The village of Hilton perches on the edge of the escarpment above Kwazulu-Natal’s second largest city, Pietermaritzburg. When the hot air rises from the valleys below, it fuses with Hilton’s cool climate blanketing the town and surrounds in mist. This marks the beginning of the province’s renowned Midlands which stretches all the way to the Drakensberg mountain range in the interior. It was through this foggy shroud that I left the city’s bright lights behind me in search of a breath of fresh country air.
Coming off the N3 highway onto the R103, the pace changes as I instinctively take my foot off the accelerator. Rolling farmlands, green pastures dotted with cows, thick indigenous forests and tranquil dams mark the countryside with pastoral serenity. I drive passed Midmar Dam, a popular resort destination that offers watersports, camping and rustic chalets. Yachts glimmer on the water’s smooth surface as I press on to my first stop, the Nelson Mandela Capture Site. On 5 August 1962 on this unassuming road 5km outside the small town of Howick, armed police flagged down a vehicle in which Nelson Mandela was pretending to be the chauffeur. He had just paid a secret visit to then ANC President, Chief Albert Luthuli, to request support for the calling to an armed struggle against Apartheid. After 17 months on the run, Mandela was arrested that day.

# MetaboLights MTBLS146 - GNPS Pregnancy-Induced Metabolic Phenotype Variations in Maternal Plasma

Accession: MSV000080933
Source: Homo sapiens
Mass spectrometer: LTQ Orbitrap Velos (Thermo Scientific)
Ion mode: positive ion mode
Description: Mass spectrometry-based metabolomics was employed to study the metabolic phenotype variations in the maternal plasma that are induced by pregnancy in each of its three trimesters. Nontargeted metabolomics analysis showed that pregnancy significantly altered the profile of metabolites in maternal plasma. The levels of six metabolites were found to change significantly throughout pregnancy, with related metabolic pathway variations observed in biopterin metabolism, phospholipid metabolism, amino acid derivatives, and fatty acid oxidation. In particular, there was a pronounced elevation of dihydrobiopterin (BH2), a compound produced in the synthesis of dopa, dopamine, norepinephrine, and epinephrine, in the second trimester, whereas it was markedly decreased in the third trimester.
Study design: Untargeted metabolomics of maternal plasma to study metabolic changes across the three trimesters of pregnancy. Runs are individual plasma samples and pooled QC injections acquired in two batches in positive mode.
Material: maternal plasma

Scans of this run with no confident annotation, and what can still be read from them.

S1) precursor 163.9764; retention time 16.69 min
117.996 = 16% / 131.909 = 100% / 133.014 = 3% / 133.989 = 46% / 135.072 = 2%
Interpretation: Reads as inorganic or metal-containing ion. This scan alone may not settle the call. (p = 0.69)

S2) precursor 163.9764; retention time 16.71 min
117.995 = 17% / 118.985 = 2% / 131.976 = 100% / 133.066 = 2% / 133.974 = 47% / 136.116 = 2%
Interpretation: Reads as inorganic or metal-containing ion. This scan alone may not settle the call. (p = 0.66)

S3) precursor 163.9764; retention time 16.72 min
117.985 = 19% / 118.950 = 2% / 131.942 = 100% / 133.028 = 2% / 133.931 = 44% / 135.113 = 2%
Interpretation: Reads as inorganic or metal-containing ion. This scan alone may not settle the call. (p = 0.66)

Established nine years ago, the Capture Site pays tribute to Madiba’s legacy and is an enduring symbol of the freedom he worked so tirelessly for. The iconic sculpture, a collaboration between artist Marco Cianfanelli and Jeremy Rose, was erected in his honour and consists of 50 steel columns of differing heights. The sculpture’s full effect is seen walking along a path called the ‘long walk to freedom’. As you approach the poles align and as if by magic, Madiba’s portrait appears looking knowingly over the peaceful countryside and beyond. The sculpture is the largest artwork of its kind in South Africa and has become an international symbol of Mandela’s iconic status as declared by the United Nations. The Capture Site receives 500 to 600 local and international visitors daily as people continue to remember the great man and what he stood for.
Pondering the Father of the Nation, I popped into Steam Punk just up the road for a delicious coffee before continuing my journey inland. The Midlands Meander consists of a series of tourist routes that enables visitors to fully appreciate and experience the country lifestyle the region offers. Starting off with just a handful of stops in the 1990s, there are now more than 150 members who offer the very best in arts and crafts, basic to luxury accommodation, superb wedding and conference venues, shopping, places to eat and an abundance of country things to do. The people who own or run these establishments all subscribe to the idea of ‘slow tourism’. Here life’s pace is gentle, the climate is cool but the hospitality is warm and the service wherever you go is top notch. While the area offers things to do in abundance, it’s also the simple act of meandering slowly through the country byways and drinking in the serenity that is extremely relaxing. Coffee in hand, I continued up the hill to Nottingham Road and beyond to Brahman Hills.